Yeebo’s storytelling prowess transforms a complex web of political machinations into a captivating story with contemporary relevance. “Anansi’s Gold” is not just a history book; it’s a journey into the annals of deception and cunning, leaving readers questioning the fabric of historical narratives.

In this non-fiction masterpiece, Yeebo demystifies historical intrigue, making “Anansi’s Gold” a compelling addition to the best history books of 2023.

3) The Story of Art Without Men by Katy Hessel

Katy Hessel’s “The Story of Art Without Men” is a revelation in art history, an exploration that reshapes our understanding of the often-overlooked contributions of women artists. From the first known Florentine female Renaissance artist, Plautilla Nelli, to contemporary creators, Hessel unveils a kaleidoscope of artistic brilliance that spans centuries and continents.

An instant New York Times bestseller, “The Story of Art Without Men” goes beyond conventional boundaries, introducing readers to the Dutch Golden Age, postwar artists in Latin America, and the women defining art in the 2020s.

Hessel’s narrative not only overturns our sense of art history but opens our eyes to the myriad art forms often dismissed or ignored.

Guided by Hessel’s expertise as an art historian and founder of @thegreatwomenartists, this book is a kaleidoscope of more than 300 works of art. From the Cornish coast to Manhattan, Nigeria to Japan, Hessel unveils the history of art as it’s never been told before.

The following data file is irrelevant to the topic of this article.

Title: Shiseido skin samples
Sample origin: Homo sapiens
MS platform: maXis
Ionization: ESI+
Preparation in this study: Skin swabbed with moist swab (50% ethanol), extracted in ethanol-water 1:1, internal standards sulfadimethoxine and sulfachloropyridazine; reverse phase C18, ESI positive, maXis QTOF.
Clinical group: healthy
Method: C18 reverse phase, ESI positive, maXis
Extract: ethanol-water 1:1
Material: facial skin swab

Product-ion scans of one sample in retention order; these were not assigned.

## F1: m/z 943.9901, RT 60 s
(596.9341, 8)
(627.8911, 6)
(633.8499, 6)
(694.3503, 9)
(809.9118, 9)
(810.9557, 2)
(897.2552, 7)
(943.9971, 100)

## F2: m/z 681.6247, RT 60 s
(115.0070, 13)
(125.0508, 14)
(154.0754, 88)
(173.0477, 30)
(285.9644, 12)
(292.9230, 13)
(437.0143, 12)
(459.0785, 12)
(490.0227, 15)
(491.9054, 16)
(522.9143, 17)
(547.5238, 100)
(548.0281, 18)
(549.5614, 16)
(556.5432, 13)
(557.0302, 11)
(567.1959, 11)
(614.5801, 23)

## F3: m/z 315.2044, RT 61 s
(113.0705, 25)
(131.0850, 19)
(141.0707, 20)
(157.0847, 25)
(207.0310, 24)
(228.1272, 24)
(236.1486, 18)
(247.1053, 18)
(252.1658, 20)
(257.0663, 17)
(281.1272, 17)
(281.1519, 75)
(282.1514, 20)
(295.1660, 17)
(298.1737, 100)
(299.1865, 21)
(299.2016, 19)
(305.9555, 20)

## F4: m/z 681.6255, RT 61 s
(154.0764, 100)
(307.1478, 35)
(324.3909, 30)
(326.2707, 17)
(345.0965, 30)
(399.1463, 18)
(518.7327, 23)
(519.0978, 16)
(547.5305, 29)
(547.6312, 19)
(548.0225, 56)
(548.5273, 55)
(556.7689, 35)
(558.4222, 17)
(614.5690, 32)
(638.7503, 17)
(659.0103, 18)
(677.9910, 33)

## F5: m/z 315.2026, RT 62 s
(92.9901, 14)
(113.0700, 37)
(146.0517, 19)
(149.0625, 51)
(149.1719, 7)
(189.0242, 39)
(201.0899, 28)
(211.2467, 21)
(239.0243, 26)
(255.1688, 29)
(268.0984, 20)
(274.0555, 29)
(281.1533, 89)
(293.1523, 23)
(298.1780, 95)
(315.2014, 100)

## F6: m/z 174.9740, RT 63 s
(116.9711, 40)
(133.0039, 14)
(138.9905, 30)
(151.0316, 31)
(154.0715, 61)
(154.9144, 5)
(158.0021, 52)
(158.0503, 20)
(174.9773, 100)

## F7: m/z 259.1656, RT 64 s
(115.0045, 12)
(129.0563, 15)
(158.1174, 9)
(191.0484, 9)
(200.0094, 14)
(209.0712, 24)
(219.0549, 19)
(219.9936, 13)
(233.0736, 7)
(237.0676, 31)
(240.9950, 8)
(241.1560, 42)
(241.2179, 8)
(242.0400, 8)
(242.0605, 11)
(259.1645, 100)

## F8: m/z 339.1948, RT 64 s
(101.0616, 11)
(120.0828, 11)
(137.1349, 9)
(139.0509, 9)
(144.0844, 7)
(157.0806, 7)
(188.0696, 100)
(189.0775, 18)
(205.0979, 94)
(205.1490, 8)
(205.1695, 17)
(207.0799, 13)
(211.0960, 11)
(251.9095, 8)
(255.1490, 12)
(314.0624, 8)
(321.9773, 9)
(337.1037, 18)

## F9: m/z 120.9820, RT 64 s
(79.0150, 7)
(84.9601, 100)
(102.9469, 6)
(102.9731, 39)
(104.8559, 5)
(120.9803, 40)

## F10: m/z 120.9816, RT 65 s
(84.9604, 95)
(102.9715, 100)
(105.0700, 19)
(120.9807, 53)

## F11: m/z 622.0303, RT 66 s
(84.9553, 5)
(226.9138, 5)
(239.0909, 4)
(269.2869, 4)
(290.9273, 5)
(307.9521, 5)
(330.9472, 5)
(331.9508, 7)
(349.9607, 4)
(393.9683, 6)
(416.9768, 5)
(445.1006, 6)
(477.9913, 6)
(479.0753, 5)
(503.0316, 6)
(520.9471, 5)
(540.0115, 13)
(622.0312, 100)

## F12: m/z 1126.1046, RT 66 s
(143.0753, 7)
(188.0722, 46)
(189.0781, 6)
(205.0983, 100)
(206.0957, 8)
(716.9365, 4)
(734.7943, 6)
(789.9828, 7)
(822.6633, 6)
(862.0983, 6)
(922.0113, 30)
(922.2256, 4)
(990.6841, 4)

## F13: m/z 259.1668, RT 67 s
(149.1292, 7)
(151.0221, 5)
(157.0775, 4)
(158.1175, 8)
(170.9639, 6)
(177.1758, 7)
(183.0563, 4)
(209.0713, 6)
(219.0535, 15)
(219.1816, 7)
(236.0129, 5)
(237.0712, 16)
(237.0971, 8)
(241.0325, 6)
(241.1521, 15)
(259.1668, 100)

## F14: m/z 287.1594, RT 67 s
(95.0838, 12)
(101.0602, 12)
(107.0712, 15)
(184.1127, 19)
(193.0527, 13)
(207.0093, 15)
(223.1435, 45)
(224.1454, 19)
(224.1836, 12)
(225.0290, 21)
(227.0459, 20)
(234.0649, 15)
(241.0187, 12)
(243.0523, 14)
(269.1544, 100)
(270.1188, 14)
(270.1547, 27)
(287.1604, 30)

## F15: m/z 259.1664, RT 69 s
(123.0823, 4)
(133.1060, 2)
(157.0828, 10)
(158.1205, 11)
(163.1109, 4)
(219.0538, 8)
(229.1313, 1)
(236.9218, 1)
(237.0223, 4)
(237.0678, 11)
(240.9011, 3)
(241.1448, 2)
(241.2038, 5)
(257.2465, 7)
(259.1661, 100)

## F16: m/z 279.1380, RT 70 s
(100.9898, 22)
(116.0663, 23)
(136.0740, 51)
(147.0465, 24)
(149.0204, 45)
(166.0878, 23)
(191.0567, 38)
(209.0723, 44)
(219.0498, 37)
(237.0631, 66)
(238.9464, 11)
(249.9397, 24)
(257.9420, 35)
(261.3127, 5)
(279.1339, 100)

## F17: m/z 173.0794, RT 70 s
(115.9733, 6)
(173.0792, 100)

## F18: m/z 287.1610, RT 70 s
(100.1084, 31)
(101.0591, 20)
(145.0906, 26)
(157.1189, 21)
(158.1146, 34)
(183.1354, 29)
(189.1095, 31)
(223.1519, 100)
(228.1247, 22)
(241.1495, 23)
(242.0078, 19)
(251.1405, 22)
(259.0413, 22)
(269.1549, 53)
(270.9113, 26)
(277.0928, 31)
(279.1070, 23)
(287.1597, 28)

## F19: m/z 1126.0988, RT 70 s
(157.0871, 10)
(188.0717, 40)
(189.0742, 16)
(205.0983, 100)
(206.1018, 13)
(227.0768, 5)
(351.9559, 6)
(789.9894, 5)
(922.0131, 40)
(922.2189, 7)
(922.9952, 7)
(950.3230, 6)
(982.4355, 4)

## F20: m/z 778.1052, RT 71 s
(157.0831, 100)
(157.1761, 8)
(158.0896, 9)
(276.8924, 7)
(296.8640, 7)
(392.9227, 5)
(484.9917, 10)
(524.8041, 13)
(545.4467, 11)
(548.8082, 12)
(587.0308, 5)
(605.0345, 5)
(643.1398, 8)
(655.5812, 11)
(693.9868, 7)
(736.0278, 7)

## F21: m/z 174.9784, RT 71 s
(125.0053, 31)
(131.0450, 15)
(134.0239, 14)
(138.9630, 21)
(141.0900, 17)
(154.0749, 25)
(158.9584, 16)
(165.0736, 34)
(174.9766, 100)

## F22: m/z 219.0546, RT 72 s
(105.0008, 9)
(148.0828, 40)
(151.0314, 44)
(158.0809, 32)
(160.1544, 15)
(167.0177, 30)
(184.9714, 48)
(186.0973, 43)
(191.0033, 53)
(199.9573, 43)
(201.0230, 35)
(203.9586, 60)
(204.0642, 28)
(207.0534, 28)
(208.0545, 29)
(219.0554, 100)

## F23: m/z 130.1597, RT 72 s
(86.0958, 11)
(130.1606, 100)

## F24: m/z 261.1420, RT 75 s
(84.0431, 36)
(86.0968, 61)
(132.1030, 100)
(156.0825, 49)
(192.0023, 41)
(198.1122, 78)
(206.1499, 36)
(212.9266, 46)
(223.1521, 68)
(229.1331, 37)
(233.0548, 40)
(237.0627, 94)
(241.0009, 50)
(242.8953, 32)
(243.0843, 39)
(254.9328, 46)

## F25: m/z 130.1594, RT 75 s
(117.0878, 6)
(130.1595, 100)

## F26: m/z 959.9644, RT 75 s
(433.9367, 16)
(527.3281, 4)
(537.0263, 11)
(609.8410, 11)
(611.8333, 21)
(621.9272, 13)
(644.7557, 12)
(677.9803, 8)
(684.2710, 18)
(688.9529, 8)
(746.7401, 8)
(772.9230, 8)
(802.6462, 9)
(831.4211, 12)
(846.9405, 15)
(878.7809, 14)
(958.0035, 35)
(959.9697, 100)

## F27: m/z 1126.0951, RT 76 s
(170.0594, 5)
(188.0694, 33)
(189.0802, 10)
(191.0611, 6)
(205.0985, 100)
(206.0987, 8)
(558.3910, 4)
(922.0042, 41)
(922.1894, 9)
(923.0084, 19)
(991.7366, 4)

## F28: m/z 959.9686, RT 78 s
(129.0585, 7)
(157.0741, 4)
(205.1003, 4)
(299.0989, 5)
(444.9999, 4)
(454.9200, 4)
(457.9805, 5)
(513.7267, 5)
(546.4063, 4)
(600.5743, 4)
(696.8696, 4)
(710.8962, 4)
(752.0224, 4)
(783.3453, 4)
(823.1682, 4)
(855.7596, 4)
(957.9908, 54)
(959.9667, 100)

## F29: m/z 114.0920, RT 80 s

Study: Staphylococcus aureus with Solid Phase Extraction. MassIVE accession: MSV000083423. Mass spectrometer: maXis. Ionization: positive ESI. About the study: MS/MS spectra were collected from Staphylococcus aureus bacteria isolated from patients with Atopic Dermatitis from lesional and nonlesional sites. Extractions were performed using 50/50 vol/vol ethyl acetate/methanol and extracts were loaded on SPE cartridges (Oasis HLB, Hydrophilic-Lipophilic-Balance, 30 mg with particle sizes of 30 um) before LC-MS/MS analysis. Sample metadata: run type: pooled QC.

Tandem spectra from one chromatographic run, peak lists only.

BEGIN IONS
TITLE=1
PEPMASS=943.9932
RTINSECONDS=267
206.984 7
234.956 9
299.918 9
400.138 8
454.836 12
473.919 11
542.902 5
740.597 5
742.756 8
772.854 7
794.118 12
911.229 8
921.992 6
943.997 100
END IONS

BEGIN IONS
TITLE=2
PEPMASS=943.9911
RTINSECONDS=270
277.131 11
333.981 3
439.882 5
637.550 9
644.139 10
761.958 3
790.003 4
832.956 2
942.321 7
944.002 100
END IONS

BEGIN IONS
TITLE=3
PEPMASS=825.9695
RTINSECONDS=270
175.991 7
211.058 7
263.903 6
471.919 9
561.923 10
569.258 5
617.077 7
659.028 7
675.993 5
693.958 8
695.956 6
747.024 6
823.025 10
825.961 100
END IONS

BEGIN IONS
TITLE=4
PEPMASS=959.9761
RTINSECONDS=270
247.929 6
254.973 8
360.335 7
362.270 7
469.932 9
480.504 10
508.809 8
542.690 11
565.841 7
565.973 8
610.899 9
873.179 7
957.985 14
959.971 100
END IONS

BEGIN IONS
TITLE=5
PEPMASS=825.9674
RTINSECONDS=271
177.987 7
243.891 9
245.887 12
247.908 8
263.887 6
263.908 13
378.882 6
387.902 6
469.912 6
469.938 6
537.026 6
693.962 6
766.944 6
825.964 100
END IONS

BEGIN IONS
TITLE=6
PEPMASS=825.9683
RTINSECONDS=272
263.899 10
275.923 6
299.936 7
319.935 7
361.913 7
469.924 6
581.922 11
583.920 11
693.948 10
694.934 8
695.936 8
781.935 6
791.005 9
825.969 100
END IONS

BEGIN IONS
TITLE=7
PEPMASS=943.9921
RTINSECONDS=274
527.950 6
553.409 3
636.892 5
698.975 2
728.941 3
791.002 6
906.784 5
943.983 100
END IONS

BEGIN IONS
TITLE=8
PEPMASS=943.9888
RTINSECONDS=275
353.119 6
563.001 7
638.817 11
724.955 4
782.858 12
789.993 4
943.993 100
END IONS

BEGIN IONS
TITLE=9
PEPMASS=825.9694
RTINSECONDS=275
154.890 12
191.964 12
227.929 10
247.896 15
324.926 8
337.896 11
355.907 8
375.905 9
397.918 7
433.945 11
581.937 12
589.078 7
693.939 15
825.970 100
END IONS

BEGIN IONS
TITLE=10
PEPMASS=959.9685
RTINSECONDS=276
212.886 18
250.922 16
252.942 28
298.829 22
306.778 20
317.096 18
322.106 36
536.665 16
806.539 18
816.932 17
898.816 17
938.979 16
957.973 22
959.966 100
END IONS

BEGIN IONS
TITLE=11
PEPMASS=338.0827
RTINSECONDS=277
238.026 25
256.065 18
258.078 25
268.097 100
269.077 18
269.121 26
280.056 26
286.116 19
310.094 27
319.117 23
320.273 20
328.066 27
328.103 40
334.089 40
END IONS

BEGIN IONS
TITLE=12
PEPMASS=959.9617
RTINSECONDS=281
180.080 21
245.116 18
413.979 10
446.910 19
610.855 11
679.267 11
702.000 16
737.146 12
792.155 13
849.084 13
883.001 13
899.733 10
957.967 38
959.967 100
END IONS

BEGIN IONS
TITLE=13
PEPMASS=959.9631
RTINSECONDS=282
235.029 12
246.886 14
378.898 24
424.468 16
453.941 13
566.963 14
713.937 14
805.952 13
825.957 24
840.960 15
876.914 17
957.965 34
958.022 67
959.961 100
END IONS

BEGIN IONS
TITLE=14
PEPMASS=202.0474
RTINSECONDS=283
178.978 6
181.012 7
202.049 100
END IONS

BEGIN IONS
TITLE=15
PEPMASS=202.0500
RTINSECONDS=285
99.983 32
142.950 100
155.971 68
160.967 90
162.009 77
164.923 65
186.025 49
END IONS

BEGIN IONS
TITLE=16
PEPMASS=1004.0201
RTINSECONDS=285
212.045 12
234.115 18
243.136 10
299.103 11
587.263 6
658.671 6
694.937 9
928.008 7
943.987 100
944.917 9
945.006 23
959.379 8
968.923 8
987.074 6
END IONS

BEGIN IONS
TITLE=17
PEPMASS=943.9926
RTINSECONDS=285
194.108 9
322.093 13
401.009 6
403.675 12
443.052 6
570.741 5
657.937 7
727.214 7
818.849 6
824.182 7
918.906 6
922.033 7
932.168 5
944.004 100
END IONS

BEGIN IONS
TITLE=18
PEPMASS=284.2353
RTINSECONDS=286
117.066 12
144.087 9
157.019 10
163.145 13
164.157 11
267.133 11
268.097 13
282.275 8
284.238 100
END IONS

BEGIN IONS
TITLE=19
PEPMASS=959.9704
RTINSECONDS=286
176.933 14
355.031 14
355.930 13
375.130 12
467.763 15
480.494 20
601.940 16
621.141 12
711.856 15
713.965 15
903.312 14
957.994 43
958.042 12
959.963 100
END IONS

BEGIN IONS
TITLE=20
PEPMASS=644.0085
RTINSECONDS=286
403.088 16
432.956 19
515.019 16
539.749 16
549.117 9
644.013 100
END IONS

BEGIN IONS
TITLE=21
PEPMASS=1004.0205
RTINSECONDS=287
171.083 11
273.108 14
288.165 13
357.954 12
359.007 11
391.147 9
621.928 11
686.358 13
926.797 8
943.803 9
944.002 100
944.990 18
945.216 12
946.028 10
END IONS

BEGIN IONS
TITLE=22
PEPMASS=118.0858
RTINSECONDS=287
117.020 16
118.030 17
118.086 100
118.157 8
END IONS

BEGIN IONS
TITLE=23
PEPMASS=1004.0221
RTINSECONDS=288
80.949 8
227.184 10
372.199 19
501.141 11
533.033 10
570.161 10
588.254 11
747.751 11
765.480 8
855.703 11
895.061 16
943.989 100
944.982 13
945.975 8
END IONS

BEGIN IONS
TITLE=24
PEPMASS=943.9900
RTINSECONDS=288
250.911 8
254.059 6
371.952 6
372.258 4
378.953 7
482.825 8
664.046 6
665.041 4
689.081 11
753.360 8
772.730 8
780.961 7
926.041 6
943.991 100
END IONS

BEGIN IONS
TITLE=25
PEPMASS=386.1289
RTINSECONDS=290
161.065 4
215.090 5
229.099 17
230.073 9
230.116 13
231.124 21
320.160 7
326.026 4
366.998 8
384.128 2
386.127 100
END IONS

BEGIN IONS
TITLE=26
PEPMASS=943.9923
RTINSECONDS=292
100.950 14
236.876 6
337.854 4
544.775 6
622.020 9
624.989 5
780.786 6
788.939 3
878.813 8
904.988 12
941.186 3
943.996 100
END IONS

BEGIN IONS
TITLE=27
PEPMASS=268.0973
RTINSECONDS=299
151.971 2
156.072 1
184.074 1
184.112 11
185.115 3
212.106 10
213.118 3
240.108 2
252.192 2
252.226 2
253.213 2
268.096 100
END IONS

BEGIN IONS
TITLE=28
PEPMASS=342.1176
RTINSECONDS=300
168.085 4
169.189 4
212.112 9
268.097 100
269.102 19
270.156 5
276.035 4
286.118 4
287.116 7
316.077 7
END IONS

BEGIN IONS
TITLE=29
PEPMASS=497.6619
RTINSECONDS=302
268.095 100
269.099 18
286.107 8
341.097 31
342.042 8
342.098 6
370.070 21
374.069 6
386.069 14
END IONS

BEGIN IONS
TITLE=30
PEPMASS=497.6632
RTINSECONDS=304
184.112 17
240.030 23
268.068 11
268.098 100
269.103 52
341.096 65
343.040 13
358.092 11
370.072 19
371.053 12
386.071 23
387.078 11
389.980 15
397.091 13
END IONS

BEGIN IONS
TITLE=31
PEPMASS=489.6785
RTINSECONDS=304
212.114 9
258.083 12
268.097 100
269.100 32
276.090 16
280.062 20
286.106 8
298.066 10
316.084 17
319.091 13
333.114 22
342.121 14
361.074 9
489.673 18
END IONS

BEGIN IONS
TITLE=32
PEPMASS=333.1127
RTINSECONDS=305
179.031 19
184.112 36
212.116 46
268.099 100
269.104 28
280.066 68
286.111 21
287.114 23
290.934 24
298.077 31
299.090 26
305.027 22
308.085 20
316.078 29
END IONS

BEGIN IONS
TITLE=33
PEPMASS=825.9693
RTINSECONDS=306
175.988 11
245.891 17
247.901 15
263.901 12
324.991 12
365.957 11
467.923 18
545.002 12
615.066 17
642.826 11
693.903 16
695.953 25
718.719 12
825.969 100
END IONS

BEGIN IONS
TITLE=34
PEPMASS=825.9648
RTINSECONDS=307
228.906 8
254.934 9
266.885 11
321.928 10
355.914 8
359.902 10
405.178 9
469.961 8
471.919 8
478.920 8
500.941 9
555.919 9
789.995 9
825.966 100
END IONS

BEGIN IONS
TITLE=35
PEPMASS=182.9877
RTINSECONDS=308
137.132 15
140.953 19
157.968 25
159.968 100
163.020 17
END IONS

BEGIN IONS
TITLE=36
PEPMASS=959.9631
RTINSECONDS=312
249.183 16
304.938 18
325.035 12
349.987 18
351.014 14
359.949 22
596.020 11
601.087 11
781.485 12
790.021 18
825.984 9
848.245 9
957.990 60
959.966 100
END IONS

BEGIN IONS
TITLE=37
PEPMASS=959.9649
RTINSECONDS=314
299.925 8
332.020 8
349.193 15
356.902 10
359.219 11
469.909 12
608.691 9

“The Story of Art Without Men” is not just a book; it’s a revelation, an ode to the brilliance that thrived beyond the canvas of conventional history. This book is a must-read for anyone ready to embark on a journey through the hidden canvases of artistic brilliance that have shaped our world.

4) The Lumumba Plot: The Secret History of the CIA and a Cold War Assassination by Stuart A. Reid

Stuart A. Reid’s “The Lumumba Plot” immerses readers in the clandestine corridors of the Cold War, where the covert operations surrounding the assassination of Patrice Lumumba unfold with gripping detail.

With meticulous research, Reid exposes the hidden layers of political intrigue and power dynamics that shaped this pivotal moment in history.

This spellbinding work reads like a Cold War spy thriller, offering a glimpse into the U.S.-sanctioned plot to assassinate the democratically elected leader of the newly independent Congo.

Reid’s storytelling transcends the page, challenging readers to reevaluate their understanding of Cold War history. “The Lumumba Plot” is not just a history book; it’s a journey into the heart of Cold War intrigue, a tale so wild and gripping that it’s a stark reminder that, indeed, it happened.

5) Humanly Possible: Seven Hundred Years of Humanist Freethinking, Inquiry, and Hope by Sarah Bakewell

Sarah Bakewell’s “Humanly Possible” unfolds the tapestry of humanist freethinking, inquiry, and hope across seven centuries. Quickly becoming a New York Times bestseller, Bakewell’s work is a magnum opus that transcends time and tradition..

The narrative links philosophical reflections with vibrant anecdotes, creating a compelling intellectual adventure for readers. Bakewell navigates the history of humanism, celebrating the shared humanity, cultural vibrancy, and moral responsibility that have inspired thinkers, scientists, and artists for centuries.